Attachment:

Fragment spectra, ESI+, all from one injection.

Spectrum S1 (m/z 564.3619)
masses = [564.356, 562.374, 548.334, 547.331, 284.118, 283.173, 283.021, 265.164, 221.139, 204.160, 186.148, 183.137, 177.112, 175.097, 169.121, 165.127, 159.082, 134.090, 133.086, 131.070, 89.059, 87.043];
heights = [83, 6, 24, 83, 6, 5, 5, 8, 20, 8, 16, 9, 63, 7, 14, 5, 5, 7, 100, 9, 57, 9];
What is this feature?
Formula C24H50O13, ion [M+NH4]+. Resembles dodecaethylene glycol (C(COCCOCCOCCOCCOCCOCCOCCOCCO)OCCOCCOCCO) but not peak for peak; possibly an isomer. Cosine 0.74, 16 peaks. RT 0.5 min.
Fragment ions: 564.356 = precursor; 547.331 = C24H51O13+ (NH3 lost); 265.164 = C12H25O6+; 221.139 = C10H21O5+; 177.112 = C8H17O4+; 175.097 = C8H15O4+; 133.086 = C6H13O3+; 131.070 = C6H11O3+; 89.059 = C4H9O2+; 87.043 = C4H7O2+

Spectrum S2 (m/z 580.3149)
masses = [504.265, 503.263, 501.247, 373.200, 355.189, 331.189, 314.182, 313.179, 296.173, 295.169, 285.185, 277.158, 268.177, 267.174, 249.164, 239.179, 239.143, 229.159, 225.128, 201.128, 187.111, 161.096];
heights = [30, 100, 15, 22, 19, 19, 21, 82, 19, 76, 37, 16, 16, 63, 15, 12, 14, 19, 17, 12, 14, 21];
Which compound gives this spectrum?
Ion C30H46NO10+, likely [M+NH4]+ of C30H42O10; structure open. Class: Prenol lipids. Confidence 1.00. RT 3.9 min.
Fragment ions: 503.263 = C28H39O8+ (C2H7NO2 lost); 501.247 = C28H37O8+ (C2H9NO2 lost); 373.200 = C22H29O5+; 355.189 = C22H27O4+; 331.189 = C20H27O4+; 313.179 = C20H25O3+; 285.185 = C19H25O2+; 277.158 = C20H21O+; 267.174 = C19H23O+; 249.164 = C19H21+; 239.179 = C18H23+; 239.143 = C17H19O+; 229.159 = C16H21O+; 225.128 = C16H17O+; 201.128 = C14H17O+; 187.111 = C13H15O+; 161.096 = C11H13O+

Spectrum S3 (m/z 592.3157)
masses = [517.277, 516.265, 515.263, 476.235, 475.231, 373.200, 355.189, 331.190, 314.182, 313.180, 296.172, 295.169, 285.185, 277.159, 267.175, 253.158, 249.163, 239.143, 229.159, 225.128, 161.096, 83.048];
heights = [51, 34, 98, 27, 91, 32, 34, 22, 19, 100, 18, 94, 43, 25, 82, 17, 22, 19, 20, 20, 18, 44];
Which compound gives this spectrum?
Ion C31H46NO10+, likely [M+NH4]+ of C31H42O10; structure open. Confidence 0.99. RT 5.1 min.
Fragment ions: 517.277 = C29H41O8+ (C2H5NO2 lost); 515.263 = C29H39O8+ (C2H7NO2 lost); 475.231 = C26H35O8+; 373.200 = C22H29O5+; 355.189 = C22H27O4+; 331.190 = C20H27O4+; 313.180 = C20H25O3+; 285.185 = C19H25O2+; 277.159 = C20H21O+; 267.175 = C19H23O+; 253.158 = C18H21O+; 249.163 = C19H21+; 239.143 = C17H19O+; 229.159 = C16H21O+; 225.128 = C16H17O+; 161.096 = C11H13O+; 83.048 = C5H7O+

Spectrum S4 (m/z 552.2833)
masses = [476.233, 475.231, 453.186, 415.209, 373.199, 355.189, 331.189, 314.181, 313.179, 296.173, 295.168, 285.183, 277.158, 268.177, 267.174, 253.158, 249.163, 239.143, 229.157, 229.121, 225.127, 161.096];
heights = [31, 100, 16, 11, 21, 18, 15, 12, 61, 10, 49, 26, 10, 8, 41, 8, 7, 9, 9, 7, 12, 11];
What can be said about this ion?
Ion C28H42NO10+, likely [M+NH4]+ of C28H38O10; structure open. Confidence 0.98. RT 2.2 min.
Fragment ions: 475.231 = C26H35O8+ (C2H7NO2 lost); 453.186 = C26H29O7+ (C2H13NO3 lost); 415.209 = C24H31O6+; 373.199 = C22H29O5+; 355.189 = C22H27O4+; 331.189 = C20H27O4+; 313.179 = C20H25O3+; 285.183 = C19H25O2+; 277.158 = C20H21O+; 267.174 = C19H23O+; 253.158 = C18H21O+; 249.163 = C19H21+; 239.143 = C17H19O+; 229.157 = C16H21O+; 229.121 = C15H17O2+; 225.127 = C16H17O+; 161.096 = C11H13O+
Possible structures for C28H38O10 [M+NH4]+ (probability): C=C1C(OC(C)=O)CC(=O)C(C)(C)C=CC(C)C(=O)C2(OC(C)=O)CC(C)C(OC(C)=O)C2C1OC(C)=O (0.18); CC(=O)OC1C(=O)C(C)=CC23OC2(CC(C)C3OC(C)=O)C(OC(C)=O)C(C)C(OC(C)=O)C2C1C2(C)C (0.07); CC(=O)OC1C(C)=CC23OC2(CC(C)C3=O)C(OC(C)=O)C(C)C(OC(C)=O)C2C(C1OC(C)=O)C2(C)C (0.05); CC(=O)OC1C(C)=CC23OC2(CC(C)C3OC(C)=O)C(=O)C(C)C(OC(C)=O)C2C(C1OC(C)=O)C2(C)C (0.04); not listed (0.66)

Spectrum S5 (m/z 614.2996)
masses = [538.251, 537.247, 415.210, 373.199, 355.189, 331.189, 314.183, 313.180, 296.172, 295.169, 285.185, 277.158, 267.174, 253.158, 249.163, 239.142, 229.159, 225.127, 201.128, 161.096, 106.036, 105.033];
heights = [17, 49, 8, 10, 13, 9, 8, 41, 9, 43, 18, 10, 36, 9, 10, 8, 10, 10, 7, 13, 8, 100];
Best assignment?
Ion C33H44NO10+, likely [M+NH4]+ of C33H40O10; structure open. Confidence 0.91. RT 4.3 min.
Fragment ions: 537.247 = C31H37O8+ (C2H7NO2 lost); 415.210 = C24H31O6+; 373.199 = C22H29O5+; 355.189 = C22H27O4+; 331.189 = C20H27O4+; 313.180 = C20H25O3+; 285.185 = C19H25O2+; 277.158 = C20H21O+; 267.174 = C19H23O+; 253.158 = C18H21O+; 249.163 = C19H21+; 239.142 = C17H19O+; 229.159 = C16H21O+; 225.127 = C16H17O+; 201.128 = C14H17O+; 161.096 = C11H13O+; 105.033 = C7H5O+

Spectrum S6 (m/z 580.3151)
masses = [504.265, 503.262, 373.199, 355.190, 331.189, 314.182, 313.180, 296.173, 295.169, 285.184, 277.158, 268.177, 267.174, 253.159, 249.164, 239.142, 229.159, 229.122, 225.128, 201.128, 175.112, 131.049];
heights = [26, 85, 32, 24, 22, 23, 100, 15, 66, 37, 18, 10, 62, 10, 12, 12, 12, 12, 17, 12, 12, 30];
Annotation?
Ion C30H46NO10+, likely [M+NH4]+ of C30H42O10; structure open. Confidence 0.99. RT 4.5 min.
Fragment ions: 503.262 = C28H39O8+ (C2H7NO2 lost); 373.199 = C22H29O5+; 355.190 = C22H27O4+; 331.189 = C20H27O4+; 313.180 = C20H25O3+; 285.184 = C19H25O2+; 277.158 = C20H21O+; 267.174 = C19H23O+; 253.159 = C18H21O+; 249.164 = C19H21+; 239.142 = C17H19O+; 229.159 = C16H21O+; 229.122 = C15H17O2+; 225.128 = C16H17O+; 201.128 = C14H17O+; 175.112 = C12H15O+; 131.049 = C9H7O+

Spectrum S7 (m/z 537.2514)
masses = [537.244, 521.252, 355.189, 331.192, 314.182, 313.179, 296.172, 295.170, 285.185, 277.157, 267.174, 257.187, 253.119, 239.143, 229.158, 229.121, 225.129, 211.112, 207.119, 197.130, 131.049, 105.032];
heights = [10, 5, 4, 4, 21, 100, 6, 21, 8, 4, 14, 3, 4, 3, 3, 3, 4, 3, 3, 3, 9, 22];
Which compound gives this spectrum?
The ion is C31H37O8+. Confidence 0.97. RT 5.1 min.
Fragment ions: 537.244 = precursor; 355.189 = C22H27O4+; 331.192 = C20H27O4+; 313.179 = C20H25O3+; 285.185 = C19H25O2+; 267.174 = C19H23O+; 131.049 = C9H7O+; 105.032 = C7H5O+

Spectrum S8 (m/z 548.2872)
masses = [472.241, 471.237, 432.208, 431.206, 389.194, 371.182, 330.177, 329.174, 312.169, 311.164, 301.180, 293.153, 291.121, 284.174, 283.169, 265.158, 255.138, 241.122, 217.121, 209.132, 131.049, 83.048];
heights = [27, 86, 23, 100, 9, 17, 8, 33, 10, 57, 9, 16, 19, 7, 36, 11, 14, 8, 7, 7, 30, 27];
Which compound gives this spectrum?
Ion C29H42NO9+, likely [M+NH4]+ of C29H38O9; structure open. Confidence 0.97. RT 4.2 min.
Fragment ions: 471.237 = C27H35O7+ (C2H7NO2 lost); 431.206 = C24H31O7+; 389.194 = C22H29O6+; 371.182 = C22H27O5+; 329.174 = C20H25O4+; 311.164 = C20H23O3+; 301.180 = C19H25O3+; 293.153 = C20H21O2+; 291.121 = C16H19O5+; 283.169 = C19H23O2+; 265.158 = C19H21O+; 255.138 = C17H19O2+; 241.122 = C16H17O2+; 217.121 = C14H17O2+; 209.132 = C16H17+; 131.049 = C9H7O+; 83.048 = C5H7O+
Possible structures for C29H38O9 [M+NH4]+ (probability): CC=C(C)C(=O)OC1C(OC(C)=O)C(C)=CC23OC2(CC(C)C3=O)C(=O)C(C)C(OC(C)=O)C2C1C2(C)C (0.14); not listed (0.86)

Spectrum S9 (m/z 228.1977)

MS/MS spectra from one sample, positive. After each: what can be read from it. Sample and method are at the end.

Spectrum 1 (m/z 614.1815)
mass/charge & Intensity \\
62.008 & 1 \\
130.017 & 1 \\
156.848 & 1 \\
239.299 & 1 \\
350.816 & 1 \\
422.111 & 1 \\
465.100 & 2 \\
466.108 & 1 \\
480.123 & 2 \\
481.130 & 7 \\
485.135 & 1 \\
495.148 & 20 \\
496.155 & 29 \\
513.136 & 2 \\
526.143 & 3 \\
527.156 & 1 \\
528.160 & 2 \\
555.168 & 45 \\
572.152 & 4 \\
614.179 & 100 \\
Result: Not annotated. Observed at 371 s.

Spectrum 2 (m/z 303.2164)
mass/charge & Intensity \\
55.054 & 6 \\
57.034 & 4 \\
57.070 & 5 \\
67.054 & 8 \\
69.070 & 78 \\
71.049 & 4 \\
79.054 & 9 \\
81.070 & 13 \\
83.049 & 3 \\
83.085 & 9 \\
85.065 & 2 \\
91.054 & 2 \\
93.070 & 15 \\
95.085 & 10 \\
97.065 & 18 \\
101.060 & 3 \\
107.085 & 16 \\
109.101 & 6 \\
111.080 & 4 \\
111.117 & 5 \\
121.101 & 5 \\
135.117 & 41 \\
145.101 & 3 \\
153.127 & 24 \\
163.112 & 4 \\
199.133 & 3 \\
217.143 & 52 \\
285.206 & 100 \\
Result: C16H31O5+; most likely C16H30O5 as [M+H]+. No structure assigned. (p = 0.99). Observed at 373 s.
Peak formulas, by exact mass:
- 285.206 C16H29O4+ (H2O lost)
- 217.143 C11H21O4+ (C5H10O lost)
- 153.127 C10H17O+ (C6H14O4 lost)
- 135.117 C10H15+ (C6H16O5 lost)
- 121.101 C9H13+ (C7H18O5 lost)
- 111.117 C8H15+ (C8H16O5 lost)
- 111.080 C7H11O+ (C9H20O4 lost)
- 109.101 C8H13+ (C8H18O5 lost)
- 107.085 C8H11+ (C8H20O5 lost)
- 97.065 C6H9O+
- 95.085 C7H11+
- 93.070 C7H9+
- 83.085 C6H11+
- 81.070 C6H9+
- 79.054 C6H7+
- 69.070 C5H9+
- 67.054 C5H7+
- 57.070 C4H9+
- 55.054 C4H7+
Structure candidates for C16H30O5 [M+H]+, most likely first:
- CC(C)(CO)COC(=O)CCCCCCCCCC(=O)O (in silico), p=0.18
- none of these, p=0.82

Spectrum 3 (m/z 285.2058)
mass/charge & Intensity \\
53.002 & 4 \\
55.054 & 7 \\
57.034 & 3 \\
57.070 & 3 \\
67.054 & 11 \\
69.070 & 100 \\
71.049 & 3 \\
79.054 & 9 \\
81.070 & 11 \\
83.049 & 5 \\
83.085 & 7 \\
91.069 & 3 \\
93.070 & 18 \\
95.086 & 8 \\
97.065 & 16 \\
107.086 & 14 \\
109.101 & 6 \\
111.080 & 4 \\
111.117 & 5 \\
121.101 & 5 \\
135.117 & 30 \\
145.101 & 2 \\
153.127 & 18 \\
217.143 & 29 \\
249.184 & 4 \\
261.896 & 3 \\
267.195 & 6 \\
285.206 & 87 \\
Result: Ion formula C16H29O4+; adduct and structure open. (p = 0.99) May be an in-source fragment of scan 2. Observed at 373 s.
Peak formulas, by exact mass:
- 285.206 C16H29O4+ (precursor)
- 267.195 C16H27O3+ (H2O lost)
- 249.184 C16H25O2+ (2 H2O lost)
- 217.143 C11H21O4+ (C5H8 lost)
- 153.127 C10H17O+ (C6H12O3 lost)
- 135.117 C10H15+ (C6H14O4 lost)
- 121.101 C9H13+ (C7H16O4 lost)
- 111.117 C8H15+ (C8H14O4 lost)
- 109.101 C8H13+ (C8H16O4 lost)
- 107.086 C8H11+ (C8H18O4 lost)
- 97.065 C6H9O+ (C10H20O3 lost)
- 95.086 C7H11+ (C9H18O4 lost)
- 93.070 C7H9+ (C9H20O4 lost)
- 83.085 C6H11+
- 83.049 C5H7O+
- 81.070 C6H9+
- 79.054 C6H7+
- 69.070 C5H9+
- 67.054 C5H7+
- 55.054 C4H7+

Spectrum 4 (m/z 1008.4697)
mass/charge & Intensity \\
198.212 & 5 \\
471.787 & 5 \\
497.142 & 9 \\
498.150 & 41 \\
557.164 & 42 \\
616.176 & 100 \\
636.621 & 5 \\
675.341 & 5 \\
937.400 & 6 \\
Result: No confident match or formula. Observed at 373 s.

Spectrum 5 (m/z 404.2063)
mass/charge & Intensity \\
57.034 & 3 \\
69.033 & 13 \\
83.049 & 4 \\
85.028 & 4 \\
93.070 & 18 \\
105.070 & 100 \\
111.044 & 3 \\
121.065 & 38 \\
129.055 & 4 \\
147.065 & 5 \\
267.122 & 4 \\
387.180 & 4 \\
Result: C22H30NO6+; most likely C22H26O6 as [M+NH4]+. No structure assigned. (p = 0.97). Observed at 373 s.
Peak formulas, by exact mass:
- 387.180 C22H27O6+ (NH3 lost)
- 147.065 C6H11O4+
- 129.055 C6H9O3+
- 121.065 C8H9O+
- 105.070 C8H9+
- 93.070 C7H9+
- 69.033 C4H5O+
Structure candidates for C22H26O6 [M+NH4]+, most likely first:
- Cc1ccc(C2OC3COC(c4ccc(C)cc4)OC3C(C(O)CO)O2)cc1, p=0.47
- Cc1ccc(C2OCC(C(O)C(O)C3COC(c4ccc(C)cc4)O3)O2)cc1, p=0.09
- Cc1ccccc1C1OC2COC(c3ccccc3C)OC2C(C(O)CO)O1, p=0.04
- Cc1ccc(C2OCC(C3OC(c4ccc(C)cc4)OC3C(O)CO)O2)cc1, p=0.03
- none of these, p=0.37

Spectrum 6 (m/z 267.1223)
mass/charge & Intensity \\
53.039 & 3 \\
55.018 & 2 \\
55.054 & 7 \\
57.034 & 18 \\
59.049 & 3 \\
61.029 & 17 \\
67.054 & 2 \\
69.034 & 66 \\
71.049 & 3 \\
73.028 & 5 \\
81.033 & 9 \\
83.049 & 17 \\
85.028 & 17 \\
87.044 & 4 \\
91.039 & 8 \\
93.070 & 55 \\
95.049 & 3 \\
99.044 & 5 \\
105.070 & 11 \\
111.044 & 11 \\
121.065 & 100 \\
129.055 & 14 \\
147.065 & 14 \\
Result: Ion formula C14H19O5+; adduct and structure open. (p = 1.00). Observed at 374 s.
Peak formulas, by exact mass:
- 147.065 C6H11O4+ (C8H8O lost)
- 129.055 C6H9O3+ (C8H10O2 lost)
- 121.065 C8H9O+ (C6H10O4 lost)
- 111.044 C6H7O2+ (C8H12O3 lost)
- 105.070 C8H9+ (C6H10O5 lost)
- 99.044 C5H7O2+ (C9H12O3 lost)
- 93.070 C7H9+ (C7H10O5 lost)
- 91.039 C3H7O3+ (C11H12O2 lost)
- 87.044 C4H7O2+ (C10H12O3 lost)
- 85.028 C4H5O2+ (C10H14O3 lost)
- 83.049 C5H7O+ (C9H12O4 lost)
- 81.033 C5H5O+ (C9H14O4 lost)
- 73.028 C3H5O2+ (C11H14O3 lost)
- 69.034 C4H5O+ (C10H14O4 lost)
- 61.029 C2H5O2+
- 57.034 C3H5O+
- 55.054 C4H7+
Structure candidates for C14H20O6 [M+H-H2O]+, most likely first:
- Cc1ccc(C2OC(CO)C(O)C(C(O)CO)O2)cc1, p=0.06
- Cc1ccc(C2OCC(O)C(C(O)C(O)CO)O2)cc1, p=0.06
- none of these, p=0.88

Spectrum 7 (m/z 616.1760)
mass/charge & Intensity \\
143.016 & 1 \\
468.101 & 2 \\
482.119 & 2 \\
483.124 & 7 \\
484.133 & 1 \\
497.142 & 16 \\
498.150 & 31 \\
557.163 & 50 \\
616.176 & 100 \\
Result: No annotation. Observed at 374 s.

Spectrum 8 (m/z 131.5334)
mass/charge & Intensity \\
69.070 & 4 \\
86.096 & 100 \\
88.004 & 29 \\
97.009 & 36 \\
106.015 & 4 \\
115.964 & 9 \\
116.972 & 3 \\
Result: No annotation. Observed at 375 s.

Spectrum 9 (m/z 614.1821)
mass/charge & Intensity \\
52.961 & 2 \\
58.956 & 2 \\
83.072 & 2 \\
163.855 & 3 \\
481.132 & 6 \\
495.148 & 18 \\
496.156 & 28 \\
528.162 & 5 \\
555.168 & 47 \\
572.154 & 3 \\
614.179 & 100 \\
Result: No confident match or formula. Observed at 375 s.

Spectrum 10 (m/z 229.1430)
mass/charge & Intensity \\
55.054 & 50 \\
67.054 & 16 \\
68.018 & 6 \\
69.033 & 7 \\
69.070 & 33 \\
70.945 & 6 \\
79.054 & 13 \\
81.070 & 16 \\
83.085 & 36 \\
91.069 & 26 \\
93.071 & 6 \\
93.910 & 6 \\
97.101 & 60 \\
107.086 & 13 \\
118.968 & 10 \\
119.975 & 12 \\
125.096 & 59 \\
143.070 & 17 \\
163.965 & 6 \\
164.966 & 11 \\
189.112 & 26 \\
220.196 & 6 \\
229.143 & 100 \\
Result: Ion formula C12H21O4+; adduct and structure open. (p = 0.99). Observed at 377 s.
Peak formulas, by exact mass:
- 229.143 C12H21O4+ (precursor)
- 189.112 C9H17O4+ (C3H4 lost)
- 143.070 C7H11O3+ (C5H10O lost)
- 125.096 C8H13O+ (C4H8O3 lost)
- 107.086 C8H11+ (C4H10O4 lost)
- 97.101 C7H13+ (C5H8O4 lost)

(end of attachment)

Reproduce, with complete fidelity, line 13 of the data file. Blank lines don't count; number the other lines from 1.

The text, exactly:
Fragment ions: 503.263 = C28H39O8+ (C2H7NO2 lost); 501.247 = C28H37O8+ (C2H9NO2 lost); 373.200 = C22H29O5+; 355.189 = C22H27O4+; 331.189 = C20H27O4+; 313.179 = C20H25O3+; 285.185 = C19H25O2+; 277.158 = C20H21O+; 267.174 = C19H23O+; 249.164 = C19H21+; 239.179 = C18H23+; 239.143 = C17H19O+; 229.159 = C16H21O+; 225.128 = C16H17O+; 201.128 = C14H17O+; 187.111 = C13H15O+; 161.096 = C11H13O+